In review of assessment, Audit does not go beyond what the law requires the assessing officer to do. To give you an example, there is a system of levying tax called assembly assessment in which the assessing officer is not required to subject the returns filed by the tax payers to detailed scrutiny. In this system, a list of checks prescribed by law exists and this is what the assessing officer does when he reviews assessment and this is what we also do in audit. We do not go beyond what the law requires the assessing officer to do. This is one thing.

The other important point is the matter of reviewing assessment decisions taken by assessing officers exercising discretionary powers vested in them by law. Audit does not substitute the judgment of the assessing officers by its own judgment. What it does is, it sees generally whether the assessing officer has taken into account all the relevant facts before arriving at a judgment. Whatever the judgments be, we respect it. We do not question it. But when obviously, the assessing officer has not taken into account the relevant facts, we make a very polite inquiry to the assessing officer that this is to be the relevant consideration and we hope this has been taken into account. That kind of polite query is done.

And then there are also problems as we are dealing with the cases in which the Income tax officer exercises sometimes quasijudicial functions or appellate functions.

Normally, Audit does not question such decisions. In fact, appeal decisions are not even seen by Audit. Nevertheless., if there is clear cut judicial opinion available which the assessment officer has not taken into account, once again, we make a polite reference to the assessing officer that this is the supreme court judgment. Apparently this has not been seen.

The examination of individual tax assessment is basically in the interest of revenues but revenue audit has also to work in favour of the tax-payers because correct assessment according to law not only means no short assessment but also no over - assessment. Thus, excess levying of tax, delay in refund, short payment of interest on refund and such other factors are our concern of revenue auditing. When we are looking into details, we get to know the actual working of the systems and procedures. Theoretical study of rules are not the actual working of the systems and procedures. These things are seen while we are auditing the individual tax files. This combine of the knowledge enables us to undertake system studies.

There are basically two types of system studies that we do. One is to pick up the areas of tax administration mostly relating to the procedural aspects. That is one way. The other way of doing it is to look into specific areas. Suppose we take cement, one of the largest commodities manufactured in Pakistan. Now, we undertake review of the system of assessment and collection of revenue of small scale industries relating to cement because that gives us the maximum yield of revenue. That is one way of area studies. The other is we look into the non-revenue objectives which are part and parcel of every legislation in developing countries, for development of backward areas, promotion of industries, generation of employment, adjustment of backward areas, small scale industries promotion, etc. are implied objectives of tax legislation. There would be this kind of study; we test check people who are availing this concession and see whether they really deserves this concession. We see whether the conditions subject to which these concessions were available, are actually there. As such a number of examples are there.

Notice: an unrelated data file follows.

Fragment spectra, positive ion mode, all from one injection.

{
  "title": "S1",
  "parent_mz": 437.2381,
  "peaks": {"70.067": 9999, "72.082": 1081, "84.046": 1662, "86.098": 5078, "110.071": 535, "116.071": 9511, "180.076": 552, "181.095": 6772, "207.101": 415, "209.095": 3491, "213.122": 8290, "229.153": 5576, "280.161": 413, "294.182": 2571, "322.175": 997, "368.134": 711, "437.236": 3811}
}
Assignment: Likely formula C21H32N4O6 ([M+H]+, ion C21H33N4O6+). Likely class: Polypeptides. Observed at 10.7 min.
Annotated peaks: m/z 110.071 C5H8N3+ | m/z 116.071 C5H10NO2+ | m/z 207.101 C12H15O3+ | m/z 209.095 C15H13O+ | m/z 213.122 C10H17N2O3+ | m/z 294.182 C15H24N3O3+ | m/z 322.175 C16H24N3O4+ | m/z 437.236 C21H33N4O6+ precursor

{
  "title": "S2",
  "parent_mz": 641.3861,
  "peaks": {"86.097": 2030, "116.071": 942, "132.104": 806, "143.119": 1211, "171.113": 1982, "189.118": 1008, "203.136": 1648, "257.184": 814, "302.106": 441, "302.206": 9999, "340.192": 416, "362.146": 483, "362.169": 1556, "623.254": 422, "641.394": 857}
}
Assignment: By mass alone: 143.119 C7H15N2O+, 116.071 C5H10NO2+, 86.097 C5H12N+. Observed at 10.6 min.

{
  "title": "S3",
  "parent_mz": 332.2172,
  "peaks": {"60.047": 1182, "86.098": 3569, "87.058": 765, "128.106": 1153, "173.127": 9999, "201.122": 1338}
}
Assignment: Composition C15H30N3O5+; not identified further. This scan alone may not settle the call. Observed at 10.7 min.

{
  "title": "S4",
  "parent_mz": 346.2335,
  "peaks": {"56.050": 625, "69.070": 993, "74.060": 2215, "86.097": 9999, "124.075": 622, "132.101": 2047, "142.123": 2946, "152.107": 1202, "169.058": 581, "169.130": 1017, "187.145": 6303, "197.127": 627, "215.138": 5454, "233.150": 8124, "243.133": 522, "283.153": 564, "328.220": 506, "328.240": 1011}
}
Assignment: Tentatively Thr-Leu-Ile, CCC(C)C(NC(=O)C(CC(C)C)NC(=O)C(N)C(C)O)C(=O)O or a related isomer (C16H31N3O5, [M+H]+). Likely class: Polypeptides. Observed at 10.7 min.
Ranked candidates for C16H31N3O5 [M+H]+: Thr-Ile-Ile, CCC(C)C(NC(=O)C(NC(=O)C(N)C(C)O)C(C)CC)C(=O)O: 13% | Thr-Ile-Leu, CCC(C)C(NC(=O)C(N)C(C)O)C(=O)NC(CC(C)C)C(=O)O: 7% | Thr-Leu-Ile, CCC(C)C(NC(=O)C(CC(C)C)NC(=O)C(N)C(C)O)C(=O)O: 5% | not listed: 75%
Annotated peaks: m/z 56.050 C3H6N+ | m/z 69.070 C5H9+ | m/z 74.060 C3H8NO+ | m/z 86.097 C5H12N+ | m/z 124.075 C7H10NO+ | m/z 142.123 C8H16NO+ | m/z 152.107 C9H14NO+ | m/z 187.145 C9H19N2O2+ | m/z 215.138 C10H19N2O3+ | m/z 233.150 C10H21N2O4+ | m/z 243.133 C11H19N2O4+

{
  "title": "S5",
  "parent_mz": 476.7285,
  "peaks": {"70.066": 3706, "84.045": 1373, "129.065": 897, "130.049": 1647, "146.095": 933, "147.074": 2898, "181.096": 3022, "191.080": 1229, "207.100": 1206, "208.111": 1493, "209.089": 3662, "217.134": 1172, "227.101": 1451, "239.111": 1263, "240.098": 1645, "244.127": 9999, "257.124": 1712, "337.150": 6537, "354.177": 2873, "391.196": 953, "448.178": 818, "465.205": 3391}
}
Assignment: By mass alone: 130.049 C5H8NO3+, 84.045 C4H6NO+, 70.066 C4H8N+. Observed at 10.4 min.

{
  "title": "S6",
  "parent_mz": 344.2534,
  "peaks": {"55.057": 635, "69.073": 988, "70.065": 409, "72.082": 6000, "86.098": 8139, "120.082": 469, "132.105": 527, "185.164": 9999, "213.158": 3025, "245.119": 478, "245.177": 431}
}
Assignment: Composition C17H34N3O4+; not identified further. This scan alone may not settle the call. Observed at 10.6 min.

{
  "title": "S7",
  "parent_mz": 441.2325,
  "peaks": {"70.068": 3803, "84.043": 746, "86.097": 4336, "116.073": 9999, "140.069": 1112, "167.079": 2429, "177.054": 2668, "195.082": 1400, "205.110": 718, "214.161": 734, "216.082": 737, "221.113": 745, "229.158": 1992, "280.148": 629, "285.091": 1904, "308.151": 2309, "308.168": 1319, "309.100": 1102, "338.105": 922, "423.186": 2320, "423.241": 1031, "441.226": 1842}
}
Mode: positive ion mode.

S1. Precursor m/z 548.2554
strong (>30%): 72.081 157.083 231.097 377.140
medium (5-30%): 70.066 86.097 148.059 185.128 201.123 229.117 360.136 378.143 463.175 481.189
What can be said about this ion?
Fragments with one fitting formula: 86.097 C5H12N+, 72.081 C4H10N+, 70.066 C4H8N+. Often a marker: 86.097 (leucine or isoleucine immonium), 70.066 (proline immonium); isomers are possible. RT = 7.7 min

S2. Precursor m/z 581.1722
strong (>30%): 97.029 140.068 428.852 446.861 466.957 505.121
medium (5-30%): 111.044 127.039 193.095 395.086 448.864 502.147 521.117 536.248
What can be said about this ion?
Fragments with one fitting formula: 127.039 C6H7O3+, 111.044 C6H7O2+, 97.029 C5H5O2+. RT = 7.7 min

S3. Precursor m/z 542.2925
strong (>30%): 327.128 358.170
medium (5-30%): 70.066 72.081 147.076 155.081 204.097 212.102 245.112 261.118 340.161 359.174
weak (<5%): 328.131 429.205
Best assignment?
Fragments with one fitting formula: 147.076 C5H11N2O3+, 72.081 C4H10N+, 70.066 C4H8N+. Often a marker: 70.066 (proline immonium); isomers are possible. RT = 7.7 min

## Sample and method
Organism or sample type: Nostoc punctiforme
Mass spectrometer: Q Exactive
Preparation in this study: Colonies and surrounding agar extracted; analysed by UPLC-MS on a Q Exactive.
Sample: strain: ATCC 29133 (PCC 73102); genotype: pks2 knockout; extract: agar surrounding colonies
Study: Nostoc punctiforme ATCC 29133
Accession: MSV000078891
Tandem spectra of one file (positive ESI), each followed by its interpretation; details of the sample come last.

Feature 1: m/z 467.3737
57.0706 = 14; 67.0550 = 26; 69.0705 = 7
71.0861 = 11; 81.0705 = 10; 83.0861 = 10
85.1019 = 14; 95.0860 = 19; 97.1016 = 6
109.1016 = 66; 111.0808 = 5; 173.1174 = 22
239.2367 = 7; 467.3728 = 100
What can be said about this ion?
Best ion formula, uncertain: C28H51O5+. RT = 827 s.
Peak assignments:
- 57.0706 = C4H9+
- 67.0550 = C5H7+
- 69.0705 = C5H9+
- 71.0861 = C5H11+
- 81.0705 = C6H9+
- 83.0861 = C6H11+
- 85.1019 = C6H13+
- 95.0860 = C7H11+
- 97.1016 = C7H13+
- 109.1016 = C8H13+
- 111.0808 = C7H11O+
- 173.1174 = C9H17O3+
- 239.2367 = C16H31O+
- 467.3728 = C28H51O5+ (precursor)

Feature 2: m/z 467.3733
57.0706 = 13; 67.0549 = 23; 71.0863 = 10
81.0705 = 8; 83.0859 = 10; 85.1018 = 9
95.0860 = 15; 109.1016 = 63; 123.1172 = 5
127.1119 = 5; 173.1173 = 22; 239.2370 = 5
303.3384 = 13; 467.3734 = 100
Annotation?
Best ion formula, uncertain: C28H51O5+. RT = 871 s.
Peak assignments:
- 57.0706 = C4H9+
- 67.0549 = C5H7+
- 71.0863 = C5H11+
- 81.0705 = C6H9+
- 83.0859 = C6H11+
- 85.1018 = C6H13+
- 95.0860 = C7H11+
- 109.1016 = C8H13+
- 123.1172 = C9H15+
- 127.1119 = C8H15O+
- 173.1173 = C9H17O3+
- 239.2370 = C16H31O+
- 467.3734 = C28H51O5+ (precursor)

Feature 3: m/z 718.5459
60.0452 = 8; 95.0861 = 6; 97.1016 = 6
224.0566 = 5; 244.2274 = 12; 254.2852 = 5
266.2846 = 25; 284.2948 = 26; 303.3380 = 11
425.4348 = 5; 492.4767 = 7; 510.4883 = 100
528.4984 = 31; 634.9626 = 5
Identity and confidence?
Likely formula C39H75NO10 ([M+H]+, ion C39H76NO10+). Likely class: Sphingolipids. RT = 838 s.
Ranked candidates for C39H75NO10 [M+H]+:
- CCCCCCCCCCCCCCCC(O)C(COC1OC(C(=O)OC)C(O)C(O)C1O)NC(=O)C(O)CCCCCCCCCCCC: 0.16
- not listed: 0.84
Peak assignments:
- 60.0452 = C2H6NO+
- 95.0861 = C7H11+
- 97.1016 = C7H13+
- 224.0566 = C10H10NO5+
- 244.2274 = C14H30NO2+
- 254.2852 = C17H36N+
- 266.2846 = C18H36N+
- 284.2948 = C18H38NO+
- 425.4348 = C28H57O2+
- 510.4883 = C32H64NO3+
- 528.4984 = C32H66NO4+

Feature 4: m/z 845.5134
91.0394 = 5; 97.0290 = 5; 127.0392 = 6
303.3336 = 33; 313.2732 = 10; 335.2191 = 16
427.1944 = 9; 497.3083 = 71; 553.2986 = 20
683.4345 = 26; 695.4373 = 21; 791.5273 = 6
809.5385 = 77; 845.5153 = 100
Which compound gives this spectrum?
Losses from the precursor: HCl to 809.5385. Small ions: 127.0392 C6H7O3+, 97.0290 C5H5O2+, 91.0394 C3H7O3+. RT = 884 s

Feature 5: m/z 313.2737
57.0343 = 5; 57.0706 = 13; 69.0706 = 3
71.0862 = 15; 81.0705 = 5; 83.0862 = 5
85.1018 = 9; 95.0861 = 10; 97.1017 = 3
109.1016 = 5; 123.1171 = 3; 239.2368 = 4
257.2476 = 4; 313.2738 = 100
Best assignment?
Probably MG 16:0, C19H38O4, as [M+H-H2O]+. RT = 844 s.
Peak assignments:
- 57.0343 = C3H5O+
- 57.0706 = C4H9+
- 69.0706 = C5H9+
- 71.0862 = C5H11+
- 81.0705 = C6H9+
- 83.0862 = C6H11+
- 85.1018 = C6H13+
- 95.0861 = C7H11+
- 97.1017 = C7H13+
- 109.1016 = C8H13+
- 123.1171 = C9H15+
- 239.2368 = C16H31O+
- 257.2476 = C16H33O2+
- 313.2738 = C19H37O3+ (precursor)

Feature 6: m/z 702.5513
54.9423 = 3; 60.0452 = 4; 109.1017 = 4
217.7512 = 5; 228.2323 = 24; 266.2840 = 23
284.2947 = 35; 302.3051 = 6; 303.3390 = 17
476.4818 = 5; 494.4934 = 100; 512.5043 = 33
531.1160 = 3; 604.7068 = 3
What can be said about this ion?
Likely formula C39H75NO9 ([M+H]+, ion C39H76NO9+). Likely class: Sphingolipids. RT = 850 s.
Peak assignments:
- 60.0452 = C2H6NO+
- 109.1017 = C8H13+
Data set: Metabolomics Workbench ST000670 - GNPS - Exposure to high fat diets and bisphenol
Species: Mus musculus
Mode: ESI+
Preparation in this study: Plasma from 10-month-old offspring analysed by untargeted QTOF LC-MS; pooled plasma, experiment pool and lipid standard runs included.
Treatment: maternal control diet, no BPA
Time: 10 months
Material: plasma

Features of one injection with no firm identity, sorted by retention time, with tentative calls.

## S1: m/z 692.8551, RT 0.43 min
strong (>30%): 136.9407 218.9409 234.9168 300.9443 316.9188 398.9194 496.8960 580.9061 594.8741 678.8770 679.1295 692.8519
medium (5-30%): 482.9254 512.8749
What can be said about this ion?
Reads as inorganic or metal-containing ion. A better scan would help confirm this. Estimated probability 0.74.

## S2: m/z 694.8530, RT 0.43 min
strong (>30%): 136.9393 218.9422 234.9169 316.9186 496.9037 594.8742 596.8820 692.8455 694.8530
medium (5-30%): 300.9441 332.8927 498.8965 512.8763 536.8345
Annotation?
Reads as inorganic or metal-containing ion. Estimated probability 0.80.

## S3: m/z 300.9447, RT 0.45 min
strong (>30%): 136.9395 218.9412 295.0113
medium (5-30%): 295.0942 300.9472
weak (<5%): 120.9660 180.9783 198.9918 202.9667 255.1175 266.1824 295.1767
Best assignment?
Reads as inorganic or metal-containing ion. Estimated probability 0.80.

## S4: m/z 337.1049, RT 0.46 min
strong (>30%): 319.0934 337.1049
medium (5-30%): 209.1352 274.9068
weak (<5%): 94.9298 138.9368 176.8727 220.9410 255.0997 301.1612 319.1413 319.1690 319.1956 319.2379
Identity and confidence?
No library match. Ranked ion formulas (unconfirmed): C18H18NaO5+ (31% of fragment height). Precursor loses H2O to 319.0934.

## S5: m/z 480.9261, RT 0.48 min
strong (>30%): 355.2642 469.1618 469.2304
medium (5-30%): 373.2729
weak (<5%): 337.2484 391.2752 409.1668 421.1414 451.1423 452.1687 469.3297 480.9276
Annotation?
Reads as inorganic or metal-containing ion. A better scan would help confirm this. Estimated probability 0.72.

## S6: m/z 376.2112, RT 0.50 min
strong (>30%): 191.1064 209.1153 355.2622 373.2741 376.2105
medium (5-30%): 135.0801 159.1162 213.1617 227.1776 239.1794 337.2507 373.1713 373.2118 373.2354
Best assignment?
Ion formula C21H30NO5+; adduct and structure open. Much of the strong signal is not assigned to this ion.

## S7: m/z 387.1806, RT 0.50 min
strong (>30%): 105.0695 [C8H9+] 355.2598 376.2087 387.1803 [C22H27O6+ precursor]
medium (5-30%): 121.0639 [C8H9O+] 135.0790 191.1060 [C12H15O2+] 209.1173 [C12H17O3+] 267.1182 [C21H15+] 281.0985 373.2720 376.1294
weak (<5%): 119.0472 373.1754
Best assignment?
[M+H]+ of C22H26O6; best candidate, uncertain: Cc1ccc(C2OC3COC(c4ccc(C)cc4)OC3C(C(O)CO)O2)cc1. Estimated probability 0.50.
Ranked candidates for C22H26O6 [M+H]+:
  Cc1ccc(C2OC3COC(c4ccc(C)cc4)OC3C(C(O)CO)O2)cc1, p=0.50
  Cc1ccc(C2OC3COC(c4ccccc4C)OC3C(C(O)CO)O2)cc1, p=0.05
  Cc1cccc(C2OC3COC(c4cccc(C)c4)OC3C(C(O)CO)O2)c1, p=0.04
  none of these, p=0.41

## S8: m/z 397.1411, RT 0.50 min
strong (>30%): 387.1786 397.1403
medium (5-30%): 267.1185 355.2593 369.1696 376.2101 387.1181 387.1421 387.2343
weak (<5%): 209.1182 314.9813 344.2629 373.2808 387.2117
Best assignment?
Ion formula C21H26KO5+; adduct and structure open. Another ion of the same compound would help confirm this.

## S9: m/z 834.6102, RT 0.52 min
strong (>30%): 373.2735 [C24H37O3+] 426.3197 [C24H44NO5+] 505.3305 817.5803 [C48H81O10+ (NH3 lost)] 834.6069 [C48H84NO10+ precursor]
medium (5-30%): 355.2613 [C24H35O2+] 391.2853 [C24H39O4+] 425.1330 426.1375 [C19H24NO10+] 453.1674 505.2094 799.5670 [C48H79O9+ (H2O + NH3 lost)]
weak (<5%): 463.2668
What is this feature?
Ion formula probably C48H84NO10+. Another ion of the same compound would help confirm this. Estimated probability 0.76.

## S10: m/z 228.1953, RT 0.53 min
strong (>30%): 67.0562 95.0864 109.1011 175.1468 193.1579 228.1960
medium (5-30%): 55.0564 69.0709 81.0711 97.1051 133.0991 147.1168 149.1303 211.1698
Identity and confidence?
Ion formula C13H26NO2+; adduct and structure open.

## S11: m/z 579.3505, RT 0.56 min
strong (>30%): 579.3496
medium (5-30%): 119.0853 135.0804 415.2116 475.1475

The audit of accounting is mainly to ensure that what is collected, is brought into the account. Especially in a country like Pakistan, the tax proceeds are divisible between the Centre and provinces and the Auditor General of Pakistan has been given special task of certifying the net proceeds of tax. The audit of accounting of revenues becomes more important when Auditor General gives a certificate and authenticates the accounts /net proceeds of tax. Therefore, great amount of care is required to be maintained so far as our auditing of accounting is concerned.

Now we have come to the main points which are challenges and constraints which revenue auditors have to face.

First point is audit mandate. Audit mandates are not theoretically available everywhere. They have to be chalked out first.

The second most important thing, in Auditor's view is production of record. Therefore, working arrangements with the revenue collecting agencies are to be made in order to avoid minor irritancy over availability of records or non compliance of audit observations. This kind of hurdles have to be sorted out.

Audit also has to come to turn out how to deal with differences that may arise in the revenue administration in the interpretation of law, especially where there are many high courts. Each high court gives its own opinion and there is no authoritative opinion of the Supreme Court available to lay down the law of the land. The revenue authority is quoting one case and the Auditor quoting the other case. This kind of conflict takes place. But there must be machinery for resolving that kind of conflict. Therefore, we must strive for such a machinery.